Skip to main content

The efficacy of an antiseptic-impregnated catheter on catheter-related bloodstream infection in the ICU


Despite improvement in central venous catheter (CVC) design and insertion techniques, catheter-related bloodstream infection (CRBI) continues to be a significant problem in the intensive care unit (ICU) [1]. Recently, CVCs impregnated with chlorhexidine and silver sulfadiazine (CCS) have been introduced for the prevention of CRBI [2, 3]. The objective of this study is to compare between the efficacy of CCS-impregnated CVC and a standard catheter during the CRBI incidences in the ICU.


In this prospective study, we observed that 108 patients who needed a CVC were randomized to receive either a triple-lumen catheter impregnated with CCS (ARROWgard Blue, PA, USA; n = 54) or a standard triple-lumen catheter (Certofix®; B/Braun, Melsungen, Germany; n = 54). We observed each patient from catheter insertion to removal, and collected data on patient-related factors. Catheters were removed when no longer needed or suspected as a cause of infection. The tip and a 5 cm segment of the intradermal portion of the catheter were cultured using the semiquantitative technique developed by Maki et al. [4]. If sepsis was suspected, peripheral venous blood samples, blood aspirated from the distal lumen and also approximately 20 cm2 of the skin at the insertion site were cultured. Catheter colonization (CC) was defined as the presence of ≥ 15 CFUs. CRBI was defined as isolation of the same organism from a catheter segment semiquantitative culture and from a peripheral blood culture.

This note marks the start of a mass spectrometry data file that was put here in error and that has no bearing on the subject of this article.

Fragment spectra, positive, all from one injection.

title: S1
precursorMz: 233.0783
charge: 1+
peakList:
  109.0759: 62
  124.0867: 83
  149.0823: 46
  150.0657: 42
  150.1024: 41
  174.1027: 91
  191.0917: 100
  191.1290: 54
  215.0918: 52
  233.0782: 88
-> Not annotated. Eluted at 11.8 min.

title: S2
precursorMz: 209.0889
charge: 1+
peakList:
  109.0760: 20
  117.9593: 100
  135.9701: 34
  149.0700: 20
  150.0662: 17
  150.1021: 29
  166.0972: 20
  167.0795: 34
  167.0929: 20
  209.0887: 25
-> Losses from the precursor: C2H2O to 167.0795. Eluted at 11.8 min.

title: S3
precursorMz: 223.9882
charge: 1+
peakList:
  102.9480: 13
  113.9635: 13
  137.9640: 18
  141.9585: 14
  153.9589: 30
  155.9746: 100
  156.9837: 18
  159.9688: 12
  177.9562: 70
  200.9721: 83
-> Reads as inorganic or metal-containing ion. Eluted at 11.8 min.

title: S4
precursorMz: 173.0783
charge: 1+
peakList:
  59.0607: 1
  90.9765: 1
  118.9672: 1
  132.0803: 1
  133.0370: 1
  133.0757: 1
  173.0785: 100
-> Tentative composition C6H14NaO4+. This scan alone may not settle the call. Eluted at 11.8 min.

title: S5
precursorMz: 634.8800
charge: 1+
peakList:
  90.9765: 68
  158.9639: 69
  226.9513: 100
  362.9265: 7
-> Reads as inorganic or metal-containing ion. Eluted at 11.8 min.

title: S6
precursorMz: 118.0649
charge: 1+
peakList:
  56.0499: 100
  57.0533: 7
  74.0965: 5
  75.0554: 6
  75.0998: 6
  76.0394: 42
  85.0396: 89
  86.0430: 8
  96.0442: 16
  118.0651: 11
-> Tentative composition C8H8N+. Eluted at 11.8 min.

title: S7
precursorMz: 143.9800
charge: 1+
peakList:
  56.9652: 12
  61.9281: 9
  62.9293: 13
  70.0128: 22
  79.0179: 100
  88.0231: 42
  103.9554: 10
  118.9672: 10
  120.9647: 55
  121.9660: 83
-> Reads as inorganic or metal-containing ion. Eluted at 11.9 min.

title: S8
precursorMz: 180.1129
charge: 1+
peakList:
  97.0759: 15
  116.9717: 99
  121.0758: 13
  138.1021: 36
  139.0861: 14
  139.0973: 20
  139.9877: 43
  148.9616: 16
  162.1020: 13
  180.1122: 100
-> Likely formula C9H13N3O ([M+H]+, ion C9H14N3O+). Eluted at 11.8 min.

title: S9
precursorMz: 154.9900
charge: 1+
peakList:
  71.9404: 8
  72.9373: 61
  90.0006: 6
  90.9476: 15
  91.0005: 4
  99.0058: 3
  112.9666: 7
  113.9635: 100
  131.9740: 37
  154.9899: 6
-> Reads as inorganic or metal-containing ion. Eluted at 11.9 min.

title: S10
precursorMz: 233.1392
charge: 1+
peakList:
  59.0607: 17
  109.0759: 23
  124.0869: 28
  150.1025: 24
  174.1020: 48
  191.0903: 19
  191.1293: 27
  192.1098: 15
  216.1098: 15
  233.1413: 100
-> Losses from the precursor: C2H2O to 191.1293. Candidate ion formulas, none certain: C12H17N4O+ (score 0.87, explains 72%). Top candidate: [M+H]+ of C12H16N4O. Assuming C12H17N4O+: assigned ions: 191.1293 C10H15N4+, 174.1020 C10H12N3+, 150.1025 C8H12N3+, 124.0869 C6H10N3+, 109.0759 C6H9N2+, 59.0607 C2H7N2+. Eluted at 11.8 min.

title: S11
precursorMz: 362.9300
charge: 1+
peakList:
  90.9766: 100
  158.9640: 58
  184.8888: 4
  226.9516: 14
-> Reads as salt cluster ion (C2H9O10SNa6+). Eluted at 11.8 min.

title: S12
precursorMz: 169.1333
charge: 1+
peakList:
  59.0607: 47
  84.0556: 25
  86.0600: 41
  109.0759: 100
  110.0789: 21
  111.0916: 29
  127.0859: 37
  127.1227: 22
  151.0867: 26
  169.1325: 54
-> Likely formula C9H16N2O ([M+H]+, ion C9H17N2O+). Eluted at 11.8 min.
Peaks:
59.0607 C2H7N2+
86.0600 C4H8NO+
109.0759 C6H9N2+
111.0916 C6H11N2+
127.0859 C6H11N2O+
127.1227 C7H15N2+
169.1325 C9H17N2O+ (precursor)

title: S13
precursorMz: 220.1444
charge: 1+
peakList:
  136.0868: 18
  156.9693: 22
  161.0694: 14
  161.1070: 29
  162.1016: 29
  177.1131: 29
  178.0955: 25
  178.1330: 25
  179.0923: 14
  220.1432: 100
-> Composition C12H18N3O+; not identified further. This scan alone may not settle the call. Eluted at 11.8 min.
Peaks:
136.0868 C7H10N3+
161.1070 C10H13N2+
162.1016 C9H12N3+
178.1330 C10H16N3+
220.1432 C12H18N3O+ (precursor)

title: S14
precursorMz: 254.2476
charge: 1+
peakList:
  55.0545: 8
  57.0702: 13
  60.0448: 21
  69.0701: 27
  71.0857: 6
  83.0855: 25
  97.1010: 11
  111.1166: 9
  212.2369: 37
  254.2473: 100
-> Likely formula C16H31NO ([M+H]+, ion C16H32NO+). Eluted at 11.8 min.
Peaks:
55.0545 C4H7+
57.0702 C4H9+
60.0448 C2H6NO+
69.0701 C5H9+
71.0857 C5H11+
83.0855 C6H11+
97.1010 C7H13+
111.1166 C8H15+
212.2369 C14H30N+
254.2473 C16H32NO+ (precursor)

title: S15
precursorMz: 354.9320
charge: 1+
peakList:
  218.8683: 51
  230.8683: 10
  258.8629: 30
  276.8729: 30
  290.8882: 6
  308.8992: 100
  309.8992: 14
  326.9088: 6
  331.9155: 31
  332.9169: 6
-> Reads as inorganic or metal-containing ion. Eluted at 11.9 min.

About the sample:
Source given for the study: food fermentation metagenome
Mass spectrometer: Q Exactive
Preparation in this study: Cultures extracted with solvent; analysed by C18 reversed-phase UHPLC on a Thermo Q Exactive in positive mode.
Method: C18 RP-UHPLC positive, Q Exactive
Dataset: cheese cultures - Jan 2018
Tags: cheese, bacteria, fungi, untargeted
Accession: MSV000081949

Data are mean ± standard error of mean or the number of patients (Table 1).

Table 1


These findings suggest that a CVC impregnated with CCS does not affect the incidence and magnitude of CC and CRBI in long-term catheterization but it could be beneficial for short-term catheterization in critically ill patients.


  1. Gosbell IB: Central venous catheter-related sepsis: epidemiology, pathogenesis, diagnosis, treatment and prevention. Intensive Care World 1994, 11: 54-58.

    Google Scholar 

  2. Heard SO, Wagle M, Vijayakumar E, McLean S, Brueggemann A, Napolitano LM, Edwars P, O'Connell FM, Puyana JC, Doern GV: Influence of triple-lumen central venous catheters coated with chlorhexidine and silver sulfadiazine on the incidence of catheter-related bacteremia. Arch Intern Med 1998, 158: 81-87. 10.1001/archinte.158.1.81

    CAS  Article  PubMed  Google Scholar 

  3. Yorganci K, Krepel C, Weigelt JA, Edmiston CE: Activity of antibacterial impregnated central venous catheters against Klebsiella pneumoniae. Int Care Med 2002, 28: 438-442. 10.1007/s00134-002-1243-4

    Article  Google Scholar 

  4. Maki DG, Weise CE, Sarafin HW: A semi-quantitive culture method for identifying intravenous catheter-related infection. N Engl J Med 1977, 296: 1305-1309.

    CAS  Article  PubMed  Google Scholar 

Download references

Author information

Authors and Affiliations


Rights and permissions

Reprints and Permissions

About this article

Cite this article

Osma, S., Kahveci, S., Akalin, H. et al. The efficacy of an antiseptic-impregnated catheter on catheter-related bloodstream infection in the ICU. Crit Care 7, P119 (2003).

Download citation

  • Published:

  • DOI:


  • Catheter
  • Intensive Care Unit
  • Central Venous Catheter
  • Chlorhexidine
  • Maki